The British Department of Health recommends that its National Health Service staff stop using Internet Explorer 6 without a necessary security patch. The British move is part of a general concern in Europe about Internet Explorer security following a wave of attacks against Google and other companies carried out by exploiting an invalid pointer reference. Germany and France have also advised their citizens to stop using unpatched versions of Internet Explorer. Windows 7 includes IE 8, the latest version of the Web browser.
The British Department of Health has issued a bulletin to its National
Health Service staff recommending that they stop using Internet Explorer 6
until the necessary security patch can be downloaded, as part of a wider European
pullback from the browser due to security concerns. Following news in January that a zero-day bug in Internet Explorer had been
exploited in intensive attacks against Google and other companies, both France
and Germany advised their citizens to stop using Internet Explorer until a
patch could be issued. Those attacks allegedly originated from China,
leading Google to threaten to cease operations in that country.
The British Department of Health's bulletin advised any organizations
continuing to use Internet Explorer 6 to download the necessary security update
patch. Otherwise, it added, the vulnerability "could allow an attacker to
download and install further malware [and] spyware on the computer, add user
accounts to the computer, steal sensitive data held locally and centrally, and
so forth." While the attacks against Google and other companies had been
executed via Internet Explorer 6 running on Windows 2000 and Windows XP,
"work is ongoing to leverage the exploit code so that it works
successfully on other versions of Internet Explorer on other Windows
Furthermore, the bulletin added, "If an organization has systems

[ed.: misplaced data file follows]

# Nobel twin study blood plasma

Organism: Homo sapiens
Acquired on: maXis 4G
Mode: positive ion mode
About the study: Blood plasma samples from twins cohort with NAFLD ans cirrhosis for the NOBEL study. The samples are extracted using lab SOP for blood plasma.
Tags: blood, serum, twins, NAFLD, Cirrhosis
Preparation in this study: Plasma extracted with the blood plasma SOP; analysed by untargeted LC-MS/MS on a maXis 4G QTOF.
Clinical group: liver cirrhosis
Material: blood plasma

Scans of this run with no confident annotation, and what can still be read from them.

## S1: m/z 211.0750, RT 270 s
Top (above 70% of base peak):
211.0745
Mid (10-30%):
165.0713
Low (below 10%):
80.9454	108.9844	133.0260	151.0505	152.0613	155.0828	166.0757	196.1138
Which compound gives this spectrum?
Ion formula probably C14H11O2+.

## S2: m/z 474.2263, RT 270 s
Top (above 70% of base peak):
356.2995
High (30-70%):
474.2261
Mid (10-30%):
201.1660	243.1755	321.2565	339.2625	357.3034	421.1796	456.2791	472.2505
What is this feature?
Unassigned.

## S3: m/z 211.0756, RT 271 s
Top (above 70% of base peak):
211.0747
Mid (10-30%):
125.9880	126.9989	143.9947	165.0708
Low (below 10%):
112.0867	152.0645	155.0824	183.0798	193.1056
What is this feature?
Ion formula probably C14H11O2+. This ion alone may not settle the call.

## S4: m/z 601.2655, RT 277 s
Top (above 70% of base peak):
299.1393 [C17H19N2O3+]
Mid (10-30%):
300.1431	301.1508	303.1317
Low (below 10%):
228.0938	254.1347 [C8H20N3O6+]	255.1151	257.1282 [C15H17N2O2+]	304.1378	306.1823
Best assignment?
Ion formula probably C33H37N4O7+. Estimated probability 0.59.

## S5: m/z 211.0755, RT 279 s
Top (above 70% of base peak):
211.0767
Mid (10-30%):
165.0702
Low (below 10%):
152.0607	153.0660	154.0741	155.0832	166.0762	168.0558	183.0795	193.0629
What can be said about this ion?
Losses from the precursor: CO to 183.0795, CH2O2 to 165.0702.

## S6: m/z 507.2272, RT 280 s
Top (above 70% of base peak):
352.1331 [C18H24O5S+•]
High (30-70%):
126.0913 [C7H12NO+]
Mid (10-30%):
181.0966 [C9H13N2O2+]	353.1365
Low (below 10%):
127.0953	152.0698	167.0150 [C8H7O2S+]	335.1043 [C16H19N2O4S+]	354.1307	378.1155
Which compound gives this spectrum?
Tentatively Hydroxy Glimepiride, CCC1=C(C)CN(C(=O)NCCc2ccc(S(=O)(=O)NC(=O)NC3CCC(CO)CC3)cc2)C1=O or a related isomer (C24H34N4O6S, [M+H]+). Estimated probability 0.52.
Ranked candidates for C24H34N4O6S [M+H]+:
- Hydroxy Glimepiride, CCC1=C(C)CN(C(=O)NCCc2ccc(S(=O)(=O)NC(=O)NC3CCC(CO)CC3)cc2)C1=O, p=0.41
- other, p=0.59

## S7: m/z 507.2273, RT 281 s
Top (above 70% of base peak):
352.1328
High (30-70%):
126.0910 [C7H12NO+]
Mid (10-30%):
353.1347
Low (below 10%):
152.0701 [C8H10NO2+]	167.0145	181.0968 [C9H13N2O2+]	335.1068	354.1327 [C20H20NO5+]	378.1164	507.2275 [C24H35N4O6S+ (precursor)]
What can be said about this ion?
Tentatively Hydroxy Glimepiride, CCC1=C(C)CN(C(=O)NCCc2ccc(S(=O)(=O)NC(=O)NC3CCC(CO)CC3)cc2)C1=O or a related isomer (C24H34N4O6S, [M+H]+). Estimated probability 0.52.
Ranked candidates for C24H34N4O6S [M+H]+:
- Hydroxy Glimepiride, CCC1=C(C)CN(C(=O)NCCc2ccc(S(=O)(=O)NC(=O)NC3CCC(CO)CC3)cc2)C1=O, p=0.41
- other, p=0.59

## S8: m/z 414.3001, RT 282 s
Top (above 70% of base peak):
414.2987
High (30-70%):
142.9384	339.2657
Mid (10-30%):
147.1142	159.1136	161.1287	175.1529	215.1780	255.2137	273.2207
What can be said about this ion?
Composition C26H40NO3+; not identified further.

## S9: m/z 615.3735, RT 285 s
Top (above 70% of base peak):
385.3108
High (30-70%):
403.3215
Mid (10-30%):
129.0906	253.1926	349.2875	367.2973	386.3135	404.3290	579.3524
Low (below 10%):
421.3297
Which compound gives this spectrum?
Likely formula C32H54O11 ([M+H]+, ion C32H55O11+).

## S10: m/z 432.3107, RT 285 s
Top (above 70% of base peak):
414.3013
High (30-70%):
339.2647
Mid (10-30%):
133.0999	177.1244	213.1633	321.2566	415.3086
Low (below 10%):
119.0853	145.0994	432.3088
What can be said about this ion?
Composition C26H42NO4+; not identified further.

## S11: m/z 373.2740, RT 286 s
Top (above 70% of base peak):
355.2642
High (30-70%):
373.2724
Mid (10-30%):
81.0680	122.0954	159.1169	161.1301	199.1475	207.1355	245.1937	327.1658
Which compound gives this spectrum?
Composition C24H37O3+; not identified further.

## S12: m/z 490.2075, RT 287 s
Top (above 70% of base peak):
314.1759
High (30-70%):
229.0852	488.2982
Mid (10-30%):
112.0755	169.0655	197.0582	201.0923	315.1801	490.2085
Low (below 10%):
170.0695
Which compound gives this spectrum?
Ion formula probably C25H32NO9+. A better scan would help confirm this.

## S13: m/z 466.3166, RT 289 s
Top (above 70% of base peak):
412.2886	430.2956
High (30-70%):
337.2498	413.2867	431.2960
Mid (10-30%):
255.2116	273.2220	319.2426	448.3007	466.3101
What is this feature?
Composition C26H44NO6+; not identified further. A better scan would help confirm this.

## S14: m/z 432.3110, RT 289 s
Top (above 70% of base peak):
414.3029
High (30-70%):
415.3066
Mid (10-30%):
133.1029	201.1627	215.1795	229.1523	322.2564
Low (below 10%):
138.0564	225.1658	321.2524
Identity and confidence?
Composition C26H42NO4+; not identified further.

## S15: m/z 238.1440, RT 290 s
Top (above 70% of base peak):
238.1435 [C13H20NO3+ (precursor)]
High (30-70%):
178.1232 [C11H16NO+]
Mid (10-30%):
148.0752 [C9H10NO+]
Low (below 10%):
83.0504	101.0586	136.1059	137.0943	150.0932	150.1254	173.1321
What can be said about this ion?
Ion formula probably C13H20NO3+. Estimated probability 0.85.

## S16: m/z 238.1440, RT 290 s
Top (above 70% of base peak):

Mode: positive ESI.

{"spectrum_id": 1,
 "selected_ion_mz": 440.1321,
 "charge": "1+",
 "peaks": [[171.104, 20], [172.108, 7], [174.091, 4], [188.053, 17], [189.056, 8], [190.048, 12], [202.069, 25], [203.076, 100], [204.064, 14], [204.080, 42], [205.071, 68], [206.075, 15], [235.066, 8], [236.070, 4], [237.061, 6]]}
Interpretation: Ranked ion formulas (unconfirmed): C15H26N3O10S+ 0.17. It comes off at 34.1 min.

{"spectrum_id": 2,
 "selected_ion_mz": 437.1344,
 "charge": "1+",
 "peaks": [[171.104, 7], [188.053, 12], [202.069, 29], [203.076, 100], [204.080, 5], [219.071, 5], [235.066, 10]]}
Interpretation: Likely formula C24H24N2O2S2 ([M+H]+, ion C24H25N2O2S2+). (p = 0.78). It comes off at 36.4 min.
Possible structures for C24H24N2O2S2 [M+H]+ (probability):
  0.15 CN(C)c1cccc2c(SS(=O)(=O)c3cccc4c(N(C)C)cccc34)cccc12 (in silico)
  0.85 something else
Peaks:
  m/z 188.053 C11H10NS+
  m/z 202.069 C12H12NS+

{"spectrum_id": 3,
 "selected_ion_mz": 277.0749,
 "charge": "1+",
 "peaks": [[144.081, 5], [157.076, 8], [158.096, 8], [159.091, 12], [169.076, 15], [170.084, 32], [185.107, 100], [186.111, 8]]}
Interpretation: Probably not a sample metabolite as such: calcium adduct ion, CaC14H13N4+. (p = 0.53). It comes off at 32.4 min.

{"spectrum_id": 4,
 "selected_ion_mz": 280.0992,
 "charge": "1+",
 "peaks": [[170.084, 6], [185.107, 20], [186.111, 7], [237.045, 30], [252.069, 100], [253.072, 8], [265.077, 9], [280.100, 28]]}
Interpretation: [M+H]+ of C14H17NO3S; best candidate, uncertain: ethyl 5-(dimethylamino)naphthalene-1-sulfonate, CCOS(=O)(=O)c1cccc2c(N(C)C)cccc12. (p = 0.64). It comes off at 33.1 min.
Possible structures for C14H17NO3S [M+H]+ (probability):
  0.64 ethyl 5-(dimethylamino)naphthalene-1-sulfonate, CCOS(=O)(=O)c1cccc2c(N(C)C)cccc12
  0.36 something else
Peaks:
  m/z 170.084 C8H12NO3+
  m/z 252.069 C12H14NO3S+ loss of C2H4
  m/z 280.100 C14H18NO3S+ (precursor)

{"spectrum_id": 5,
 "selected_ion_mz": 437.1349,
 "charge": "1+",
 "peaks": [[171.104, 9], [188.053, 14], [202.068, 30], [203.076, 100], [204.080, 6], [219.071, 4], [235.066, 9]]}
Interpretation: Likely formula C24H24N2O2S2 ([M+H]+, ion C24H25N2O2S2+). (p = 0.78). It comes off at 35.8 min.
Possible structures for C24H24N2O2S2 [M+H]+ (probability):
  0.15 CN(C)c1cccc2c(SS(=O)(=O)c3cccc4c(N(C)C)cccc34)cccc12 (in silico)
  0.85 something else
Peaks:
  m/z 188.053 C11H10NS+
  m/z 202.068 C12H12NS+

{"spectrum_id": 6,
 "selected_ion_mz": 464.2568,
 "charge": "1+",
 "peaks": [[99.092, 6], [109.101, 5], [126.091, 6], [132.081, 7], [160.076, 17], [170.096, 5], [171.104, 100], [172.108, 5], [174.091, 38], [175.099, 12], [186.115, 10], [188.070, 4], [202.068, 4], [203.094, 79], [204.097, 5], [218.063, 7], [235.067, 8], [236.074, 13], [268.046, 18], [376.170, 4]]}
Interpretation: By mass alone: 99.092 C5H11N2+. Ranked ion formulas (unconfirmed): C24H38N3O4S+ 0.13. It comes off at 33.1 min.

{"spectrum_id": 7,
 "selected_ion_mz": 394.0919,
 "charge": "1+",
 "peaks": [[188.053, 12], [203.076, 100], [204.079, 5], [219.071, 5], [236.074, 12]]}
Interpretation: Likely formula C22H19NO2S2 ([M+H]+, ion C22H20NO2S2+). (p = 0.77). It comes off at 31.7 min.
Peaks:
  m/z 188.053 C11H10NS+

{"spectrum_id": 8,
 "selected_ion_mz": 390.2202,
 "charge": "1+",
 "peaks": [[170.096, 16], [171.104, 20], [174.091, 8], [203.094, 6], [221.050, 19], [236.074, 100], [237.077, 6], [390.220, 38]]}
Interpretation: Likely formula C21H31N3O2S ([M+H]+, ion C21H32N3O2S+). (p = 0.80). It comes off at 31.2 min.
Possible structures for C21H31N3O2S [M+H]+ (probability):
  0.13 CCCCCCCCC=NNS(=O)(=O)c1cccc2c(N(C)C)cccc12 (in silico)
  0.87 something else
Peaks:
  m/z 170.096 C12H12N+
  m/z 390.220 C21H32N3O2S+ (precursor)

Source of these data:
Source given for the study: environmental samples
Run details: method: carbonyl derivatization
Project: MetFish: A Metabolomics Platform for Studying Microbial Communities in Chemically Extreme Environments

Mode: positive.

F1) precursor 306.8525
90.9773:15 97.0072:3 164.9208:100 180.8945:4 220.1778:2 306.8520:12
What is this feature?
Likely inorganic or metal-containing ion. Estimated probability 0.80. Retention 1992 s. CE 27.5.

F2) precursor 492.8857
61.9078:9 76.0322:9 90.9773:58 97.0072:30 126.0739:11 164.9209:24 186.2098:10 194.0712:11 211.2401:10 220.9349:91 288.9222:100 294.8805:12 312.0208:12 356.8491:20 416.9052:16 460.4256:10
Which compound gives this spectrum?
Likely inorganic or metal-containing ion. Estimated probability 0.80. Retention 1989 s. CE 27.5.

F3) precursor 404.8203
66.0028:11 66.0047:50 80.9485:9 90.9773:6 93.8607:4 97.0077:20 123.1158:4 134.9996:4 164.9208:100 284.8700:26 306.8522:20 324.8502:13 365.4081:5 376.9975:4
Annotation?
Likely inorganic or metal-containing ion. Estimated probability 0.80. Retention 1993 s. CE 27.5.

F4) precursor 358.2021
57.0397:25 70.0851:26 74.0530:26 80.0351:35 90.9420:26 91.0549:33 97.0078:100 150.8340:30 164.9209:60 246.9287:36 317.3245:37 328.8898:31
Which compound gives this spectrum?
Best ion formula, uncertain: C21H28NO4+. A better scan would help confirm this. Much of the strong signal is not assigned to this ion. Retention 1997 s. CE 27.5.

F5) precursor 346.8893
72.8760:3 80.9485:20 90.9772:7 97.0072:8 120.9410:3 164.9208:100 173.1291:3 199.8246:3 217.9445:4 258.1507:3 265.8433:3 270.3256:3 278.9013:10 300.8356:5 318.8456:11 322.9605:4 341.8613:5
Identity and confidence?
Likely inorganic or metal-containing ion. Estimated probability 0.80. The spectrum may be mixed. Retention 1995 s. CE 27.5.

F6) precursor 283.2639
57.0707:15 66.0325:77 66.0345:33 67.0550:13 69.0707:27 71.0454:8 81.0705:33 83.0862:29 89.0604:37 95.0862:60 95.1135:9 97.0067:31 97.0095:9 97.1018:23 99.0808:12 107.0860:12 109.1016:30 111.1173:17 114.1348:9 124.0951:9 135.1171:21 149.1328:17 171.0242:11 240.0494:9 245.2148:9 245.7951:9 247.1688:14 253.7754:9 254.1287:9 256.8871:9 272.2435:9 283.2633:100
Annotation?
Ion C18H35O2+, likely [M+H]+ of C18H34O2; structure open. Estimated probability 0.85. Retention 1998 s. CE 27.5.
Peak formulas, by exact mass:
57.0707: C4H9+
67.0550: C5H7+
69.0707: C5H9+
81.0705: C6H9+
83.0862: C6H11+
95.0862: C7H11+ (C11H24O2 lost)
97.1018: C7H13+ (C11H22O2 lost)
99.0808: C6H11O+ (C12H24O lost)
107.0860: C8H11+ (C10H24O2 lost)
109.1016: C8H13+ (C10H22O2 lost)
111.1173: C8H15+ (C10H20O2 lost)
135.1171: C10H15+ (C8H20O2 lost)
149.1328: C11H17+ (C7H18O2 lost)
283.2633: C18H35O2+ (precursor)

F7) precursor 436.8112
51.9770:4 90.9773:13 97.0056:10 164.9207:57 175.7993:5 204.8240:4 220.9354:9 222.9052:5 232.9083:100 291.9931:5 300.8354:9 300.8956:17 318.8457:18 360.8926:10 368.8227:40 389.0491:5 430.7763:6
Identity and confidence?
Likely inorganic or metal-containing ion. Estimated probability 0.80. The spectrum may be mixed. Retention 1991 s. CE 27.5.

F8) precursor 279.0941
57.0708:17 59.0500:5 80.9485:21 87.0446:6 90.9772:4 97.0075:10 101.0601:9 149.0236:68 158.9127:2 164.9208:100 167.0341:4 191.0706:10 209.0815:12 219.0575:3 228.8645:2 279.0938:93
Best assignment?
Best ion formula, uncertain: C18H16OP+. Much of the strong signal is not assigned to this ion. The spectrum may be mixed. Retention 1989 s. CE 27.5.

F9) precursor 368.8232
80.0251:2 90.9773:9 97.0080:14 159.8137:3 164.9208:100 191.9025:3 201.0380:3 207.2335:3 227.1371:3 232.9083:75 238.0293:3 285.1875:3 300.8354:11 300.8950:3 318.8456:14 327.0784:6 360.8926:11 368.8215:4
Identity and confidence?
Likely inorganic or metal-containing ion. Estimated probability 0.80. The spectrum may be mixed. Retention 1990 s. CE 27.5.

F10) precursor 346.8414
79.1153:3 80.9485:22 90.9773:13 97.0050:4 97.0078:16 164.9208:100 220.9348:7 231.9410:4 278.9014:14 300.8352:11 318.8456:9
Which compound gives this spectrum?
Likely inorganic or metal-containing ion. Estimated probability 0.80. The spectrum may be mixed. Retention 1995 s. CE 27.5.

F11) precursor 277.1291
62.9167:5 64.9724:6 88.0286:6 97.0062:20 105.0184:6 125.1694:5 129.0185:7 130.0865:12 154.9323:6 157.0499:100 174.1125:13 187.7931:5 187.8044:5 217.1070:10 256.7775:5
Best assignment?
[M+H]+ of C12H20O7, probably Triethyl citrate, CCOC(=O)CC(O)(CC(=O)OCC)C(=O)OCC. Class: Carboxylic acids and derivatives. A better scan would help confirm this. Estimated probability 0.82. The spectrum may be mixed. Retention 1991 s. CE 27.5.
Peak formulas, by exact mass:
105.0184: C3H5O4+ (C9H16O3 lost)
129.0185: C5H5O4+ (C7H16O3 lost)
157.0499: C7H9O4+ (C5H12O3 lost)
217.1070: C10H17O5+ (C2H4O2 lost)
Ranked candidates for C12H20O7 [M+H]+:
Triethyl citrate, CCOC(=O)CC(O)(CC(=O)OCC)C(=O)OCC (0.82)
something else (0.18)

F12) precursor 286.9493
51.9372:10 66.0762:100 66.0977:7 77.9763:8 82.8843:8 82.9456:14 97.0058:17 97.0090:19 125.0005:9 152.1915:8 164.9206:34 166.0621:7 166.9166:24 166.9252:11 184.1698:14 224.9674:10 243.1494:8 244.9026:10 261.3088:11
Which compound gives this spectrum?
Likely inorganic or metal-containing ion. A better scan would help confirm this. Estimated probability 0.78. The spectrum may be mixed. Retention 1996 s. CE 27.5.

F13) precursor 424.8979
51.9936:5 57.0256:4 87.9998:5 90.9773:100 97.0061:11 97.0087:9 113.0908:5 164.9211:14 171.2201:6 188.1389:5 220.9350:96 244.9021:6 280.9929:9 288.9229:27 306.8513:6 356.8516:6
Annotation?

compromised via this vulnerability, there may be consequential reputational
damage, especially if sensitive data is affected or the compromised system is
used to attack other systems."According to Microsoft, the vulnerability in question centers on an invalid
pointer reference, which can be accessed after an object is deleted; more
information can be found in a Microsoft
security bulletin. The company is also urging users of Internet Explorer 6
to upgrade to Version 8, the most recent edition, and to set their Internet and
local intranet security zones to "high" so as to prompt before
running ActiveX controls and active scripting in these zones. "Microsoft has consistently recommended that consumers upgrade to the
latest version of our browser," a Microsoft spokesperson told eWEEK.
"Internet Explorer 8 offers improvements in speed, security and
reliability as well as new features designed for the way people use the
Web." Representatives of the British government have suggested that no browser is
necessarily safe for very long. "Complex software will always have vulnerabilities and motivated
adversaries will always work to discover and take advantage of them," Lord
West of Spithead said during a discussion
in the House of Lords about public-sector use of Internet Explorer 6.
"There is no evidence that moving from the latest fully patched versions
of [Internet] Explorer to other browsers will make things more secure. Regular
software patching and updating will help defend against the latest
Nicholas Kolakowski is a staff editor at eWEEK, covering Microsoft and other companies in the enterprise space, as well as evolving technology such as tablet PCs. His work has appeared in The Washington Post, Playboy, WebMD, AARP the Magazine, AutoWeek, Washington City Paper, Trader Monthly, and Private Air. He lives in Brooklyn, New York.